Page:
Lalia Corbett is in the US Census for 1940, which indicates she is from “Canada.” Nova Scotia being a small place, it is entirely possible that Grace knew of or knew this person, Corbett being a Great Village and area name. Even if not directly, there are very few degrees of separation between people in the province, even when they ventured off to the “Boston States” to live and raise their families.

Having dispatched the preliminaries, Bishop shares some recipes with her aunt. The next post will share them with you.

Ed. Note: Permit me a slight indulgence — The only Royal I ever met was Prince Andrew, during a visit he made to the Maritimes in late June 1985. Andrew was 25 at the time, he being born in 1960, a year before me. I first encountered him in Fredericton when a friend and I joined thousands of others for a walk about he did that morning. Each clutching a single red rose (thorns removed), we positioned ourselves in a good spot and lo and behold, he stopped to speak and receive the roses. Believe it or not, I asked him if I could give him a kiss (by which I mean a peck on the cheek). He laughed and said, “If you did that, all hell would break loose.” He moved on. His walkabout took him along Queen St. to Officers’ Square, where there was a choking throng of people. My friend and I, after buying yet another rose each, bypassed that sea of humanity because we knew he would eventually reach the bank of the Saint John River, where a small boat would take him on a tour. In the spot just before the wharf, there was not one soul. I planted myself again (my friend had got diverted talking with someone she knew) and lo and behold, again, he appeared, almost alone, and walked right up to me. “How many roses must I give you to get a kiss?” Laughing again, he said, “Quite a few.” He shook my hand and headed off. My entire adventure was observed by several of the journalists who were covering the tour. My little escapade made several papers (I have the clippings), including, I am told, a British paper (I do not have that clipping).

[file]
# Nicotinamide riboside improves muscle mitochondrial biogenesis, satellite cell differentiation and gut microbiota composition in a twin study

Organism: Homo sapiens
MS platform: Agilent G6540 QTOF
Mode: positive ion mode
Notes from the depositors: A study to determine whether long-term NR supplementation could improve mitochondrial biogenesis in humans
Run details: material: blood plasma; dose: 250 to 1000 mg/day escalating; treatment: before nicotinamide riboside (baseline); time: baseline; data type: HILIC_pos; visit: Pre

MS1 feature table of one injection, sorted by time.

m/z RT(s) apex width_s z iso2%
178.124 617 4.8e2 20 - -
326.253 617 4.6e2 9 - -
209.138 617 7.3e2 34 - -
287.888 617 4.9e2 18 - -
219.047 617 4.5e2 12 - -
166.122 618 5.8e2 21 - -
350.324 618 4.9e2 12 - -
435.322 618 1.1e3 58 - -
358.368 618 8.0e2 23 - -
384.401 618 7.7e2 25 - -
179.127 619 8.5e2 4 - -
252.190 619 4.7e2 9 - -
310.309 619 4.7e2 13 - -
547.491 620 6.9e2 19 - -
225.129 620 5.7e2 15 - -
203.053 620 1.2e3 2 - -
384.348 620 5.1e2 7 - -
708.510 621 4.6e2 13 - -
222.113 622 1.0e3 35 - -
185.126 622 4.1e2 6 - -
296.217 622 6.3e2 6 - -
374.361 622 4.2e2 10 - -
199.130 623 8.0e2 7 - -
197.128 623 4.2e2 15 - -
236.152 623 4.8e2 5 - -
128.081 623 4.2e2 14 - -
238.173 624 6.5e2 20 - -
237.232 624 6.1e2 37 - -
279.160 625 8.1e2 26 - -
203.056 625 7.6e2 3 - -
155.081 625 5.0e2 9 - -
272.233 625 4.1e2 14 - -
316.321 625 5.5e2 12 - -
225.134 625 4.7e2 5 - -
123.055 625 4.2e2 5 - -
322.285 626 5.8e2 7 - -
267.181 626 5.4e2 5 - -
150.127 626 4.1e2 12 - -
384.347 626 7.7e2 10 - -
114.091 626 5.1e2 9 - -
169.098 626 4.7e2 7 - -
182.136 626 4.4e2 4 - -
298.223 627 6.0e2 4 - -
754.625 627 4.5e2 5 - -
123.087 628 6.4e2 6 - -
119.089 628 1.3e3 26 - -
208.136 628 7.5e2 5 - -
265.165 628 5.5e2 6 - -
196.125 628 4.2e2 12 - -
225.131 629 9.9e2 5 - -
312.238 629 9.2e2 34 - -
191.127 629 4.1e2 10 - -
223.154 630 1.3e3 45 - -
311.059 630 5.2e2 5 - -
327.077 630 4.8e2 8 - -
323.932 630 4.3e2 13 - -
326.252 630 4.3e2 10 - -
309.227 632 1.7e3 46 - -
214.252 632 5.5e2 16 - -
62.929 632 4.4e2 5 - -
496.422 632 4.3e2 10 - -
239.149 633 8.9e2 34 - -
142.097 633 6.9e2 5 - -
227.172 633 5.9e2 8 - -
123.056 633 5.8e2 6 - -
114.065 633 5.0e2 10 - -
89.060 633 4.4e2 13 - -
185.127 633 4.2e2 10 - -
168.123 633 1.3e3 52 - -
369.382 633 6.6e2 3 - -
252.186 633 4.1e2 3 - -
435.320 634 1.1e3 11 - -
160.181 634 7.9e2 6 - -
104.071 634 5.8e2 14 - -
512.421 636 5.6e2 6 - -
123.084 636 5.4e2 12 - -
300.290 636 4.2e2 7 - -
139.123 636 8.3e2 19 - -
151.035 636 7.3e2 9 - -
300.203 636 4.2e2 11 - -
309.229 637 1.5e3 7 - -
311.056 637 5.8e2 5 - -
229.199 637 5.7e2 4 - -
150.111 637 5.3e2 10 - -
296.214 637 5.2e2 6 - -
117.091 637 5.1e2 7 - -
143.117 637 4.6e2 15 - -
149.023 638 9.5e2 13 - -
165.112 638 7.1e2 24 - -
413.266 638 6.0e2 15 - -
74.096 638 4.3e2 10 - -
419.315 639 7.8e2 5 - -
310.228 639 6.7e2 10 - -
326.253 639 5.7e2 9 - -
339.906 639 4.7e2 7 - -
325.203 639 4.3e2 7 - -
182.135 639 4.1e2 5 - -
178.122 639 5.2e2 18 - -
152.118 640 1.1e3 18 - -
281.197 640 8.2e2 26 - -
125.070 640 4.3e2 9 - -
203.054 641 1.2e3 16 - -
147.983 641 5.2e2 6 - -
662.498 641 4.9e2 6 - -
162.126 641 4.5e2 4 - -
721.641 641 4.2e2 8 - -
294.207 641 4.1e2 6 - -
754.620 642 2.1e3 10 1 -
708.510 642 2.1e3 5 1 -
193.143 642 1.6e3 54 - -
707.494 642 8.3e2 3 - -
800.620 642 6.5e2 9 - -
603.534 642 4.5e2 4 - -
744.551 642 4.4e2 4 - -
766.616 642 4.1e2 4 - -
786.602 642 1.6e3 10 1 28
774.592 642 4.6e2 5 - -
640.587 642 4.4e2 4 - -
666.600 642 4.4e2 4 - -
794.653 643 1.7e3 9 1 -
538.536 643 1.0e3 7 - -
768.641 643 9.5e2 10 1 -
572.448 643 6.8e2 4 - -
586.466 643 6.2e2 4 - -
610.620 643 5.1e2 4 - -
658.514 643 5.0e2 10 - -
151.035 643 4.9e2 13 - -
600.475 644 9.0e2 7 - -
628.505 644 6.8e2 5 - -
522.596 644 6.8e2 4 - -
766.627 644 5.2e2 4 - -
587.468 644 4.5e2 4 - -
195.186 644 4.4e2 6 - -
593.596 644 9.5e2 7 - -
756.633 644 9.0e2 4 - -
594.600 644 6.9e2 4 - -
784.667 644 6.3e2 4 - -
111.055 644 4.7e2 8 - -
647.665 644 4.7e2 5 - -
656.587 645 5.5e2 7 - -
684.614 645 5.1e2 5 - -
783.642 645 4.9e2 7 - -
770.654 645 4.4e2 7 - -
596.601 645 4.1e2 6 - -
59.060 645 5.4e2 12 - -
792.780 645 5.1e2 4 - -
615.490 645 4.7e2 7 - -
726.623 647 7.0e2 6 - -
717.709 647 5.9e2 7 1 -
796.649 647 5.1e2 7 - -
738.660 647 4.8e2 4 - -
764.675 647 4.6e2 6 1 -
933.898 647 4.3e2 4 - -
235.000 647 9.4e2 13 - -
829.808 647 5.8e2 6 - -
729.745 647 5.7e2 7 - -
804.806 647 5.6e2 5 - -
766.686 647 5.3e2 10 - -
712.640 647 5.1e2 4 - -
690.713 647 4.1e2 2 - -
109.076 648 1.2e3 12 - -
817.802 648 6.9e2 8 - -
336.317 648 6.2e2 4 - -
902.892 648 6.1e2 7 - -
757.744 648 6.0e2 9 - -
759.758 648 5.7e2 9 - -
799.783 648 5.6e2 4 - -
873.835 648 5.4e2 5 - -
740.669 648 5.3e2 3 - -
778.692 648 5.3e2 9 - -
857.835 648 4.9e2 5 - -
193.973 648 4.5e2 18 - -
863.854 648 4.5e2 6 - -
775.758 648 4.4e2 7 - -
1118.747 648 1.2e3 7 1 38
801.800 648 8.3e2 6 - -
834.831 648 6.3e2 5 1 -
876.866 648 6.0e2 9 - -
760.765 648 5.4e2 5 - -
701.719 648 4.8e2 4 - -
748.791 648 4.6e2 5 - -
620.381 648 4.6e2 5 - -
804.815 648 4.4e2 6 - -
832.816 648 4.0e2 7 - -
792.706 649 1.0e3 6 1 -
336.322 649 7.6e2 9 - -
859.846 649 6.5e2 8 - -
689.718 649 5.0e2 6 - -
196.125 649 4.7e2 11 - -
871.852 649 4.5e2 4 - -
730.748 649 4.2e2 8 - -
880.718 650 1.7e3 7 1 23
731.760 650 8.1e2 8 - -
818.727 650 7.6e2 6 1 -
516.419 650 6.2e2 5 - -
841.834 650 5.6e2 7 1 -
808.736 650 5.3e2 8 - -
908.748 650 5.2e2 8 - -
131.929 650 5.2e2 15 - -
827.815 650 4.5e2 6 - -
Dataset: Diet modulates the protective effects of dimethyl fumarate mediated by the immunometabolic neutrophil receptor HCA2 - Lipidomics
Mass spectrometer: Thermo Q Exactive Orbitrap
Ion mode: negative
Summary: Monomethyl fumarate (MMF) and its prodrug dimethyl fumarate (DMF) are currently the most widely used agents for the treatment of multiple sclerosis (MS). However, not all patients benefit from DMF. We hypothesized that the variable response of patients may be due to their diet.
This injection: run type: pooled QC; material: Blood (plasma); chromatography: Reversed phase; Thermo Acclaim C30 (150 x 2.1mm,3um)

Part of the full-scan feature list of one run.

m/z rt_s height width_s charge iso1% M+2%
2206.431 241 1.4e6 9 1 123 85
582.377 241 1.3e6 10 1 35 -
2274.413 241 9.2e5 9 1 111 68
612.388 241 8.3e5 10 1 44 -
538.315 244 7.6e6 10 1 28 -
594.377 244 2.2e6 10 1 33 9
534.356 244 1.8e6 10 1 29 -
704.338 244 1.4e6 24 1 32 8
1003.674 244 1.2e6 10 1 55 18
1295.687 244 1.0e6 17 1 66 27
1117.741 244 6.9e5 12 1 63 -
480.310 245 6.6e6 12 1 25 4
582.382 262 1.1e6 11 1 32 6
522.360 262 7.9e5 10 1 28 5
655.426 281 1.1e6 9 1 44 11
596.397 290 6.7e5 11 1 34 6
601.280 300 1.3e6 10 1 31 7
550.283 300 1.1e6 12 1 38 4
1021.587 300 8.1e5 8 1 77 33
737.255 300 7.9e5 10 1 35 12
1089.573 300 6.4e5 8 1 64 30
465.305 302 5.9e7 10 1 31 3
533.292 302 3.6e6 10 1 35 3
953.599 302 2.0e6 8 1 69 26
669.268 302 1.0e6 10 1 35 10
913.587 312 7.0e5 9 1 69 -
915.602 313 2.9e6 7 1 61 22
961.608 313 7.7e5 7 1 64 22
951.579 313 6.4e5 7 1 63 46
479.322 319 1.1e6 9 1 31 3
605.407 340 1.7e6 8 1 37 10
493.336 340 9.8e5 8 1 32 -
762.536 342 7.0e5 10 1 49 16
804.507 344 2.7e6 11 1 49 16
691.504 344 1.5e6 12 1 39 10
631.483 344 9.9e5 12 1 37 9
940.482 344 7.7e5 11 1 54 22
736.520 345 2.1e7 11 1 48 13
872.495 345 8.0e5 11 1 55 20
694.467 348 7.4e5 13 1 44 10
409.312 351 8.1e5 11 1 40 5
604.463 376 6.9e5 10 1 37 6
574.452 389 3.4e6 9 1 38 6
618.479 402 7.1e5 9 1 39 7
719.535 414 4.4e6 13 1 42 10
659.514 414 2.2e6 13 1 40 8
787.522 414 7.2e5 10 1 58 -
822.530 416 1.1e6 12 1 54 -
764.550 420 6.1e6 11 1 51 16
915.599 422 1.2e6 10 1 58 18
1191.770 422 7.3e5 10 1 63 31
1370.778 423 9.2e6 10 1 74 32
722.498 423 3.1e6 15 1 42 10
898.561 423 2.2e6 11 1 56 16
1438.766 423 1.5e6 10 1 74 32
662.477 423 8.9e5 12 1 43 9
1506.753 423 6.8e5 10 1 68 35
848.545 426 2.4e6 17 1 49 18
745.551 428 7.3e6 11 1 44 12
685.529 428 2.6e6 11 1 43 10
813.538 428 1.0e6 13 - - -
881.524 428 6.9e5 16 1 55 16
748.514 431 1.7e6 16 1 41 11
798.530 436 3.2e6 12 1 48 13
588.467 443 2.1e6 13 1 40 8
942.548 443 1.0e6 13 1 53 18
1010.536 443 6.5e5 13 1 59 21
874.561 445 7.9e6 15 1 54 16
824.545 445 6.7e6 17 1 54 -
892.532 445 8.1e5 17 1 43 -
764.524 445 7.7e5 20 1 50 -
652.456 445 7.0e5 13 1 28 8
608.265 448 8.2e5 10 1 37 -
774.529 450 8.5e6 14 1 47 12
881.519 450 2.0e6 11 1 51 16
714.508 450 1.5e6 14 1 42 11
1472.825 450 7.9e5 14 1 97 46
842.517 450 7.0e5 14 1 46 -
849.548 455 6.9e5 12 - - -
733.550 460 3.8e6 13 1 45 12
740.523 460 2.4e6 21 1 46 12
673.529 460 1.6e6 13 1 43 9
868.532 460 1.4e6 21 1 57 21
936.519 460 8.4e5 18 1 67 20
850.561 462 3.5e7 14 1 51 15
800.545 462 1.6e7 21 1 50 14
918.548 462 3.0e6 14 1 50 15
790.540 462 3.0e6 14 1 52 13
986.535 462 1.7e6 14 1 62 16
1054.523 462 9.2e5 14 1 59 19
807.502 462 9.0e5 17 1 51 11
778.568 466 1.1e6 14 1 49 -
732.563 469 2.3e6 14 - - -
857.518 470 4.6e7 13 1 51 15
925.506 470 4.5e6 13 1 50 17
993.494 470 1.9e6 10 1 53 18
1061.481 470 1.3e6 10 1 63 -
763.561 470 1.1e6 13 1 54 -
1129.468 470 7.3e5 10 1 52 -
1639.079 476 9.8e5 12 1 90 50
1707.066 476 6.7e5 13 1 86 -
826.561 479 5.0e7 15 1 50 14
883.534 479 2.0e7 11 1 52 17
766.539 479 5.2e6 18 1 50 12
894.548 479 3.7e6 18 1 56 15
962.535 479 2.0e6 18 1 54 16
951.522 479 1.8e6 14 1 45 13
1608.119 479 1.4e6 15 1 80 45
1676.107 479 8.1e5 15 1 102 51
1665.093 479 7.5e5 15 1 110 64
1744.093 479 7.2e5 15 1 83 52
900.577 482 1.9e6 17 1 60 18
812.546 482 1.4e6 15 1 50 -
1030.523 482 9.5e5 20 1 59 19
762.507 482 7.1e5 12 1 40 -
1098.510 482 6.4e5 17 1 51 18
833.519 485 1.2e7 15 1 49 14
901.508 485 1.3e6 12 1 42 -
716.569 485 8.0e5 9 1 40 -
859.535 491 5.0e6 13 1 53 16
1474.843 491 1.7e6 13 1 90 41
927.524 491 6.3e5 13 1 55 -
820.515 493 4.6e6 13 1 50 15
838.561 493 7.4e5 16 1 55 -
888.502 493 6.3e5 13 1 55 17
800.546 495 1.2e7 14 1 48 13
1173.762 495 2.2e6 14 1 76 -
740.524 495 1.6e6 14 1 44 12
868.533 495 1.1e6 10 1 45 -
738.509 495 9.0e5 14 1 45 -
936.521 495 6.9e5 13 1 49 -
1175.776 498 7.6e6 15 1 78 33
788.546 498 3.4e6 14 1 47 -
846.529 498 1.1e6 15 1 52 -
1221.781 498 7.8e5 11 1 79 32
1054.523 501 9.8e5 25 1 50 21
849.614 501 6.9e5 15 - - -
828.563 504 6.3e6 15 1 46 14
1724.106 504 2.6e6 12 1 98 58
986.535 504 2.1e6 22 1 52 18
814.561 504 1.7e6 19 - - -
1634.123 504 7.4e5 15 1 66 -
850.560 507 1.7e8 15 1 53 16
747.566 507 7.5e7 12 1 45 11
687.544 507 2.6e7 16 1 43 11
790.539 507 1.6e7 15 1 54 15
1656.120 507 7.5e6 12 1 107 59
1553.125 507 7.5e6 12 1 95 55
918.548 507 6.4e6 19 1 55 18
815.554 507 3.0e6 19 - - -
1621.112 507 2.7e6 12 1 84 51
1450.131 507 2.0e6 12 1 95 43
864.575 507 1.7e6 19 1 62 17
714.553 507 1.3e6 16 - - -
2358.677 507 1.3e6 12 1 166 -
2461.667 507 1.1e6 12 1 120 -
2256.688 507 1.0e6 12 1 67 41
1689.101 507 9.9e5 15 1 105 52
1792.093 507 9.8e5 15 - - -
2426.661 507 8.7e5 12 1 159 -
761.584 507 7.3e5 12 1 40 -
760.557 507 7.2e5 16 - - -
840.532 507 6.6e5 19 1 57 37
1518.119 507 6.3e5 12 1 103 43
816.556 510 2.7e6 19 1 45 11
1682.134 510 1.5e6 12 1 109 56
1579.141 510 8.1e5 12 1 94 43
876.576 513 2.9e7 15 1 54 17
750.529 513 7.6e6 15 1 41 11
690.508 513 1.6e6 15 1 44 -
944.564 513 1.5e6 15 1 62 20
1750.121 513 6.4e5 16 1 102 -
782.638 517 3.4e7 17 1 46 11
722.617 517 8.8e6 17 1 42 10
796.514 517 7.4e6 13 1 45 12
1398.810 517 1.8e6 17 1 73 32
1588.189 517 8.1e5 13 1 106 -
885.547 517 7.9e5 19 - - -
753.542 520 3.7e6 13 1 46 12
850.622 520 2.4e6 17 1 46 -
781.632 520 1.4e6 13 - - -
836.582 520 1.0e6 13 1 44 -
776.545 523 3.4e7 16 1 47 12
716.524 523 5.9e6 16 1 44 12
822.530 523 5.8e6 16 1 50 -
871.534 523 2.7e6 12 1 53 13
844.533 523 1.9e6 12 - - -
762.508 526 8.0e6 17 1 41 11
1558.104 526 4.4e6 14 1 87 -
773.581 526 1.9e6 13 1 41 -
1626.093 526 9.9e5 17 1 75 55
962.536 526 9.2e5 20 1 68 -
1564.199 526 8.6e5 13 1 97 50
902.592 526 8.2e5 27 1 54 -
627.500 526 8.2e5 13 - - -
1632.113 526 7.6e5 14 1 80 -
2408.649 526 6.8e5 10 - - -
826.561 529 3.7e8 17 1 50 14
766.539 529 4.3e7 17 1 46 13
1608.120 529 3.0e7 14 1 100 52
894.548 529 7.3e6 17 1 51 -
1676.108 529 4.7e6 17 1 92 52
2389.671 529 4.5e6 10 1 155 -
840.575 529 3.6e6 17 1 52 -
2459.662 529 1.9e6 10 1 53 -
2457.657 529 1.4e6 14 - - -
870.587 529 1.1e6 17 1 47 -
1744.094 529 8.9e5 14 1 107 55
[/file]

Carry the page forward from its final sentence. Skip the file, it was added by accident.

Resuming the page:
(Prince Andrew, between mayor
and woman in navy, Fredericton, N.B.)
I returned to Nova Scotia later that same day. Prince Andrew’s next stop was NS, including a visit to Fort Anne in Annapolis Royal. With my sister and another friend in tow, I went to yet another royal event, attended this time by hundreds of people. It was not difficult to put myself in his way again. He actually recognized me and laughed out loud when I said, “You said it would take quite a few roses to let me give you a kiss. Is this enough?” as I handed him a dozen roses. He took the roses, shook my hand, and quickly said that it was nice to see me again. Then he was herded along by all the local bigwigs. Not one journalist observed this exchange.
(So many roses. No kiss. Fort Anne Historic Site,
Annapolis Royal, N.S.)
When you are twenty-four, you are susceptible to the romance of royalty. When I think about it now, I feel embarrassed, remembering such a girlish fancy, especially for a prince who has proved himself to have questionable beliefs as he aged. Ah, such is youth. I actually wrote a letter to Prince Andrew to tell him who I was, a serious graduate student not given to such behaviour. I received an actual letter (not a form response) from someone on his staff, my one and only epistle from Buckingham Palace!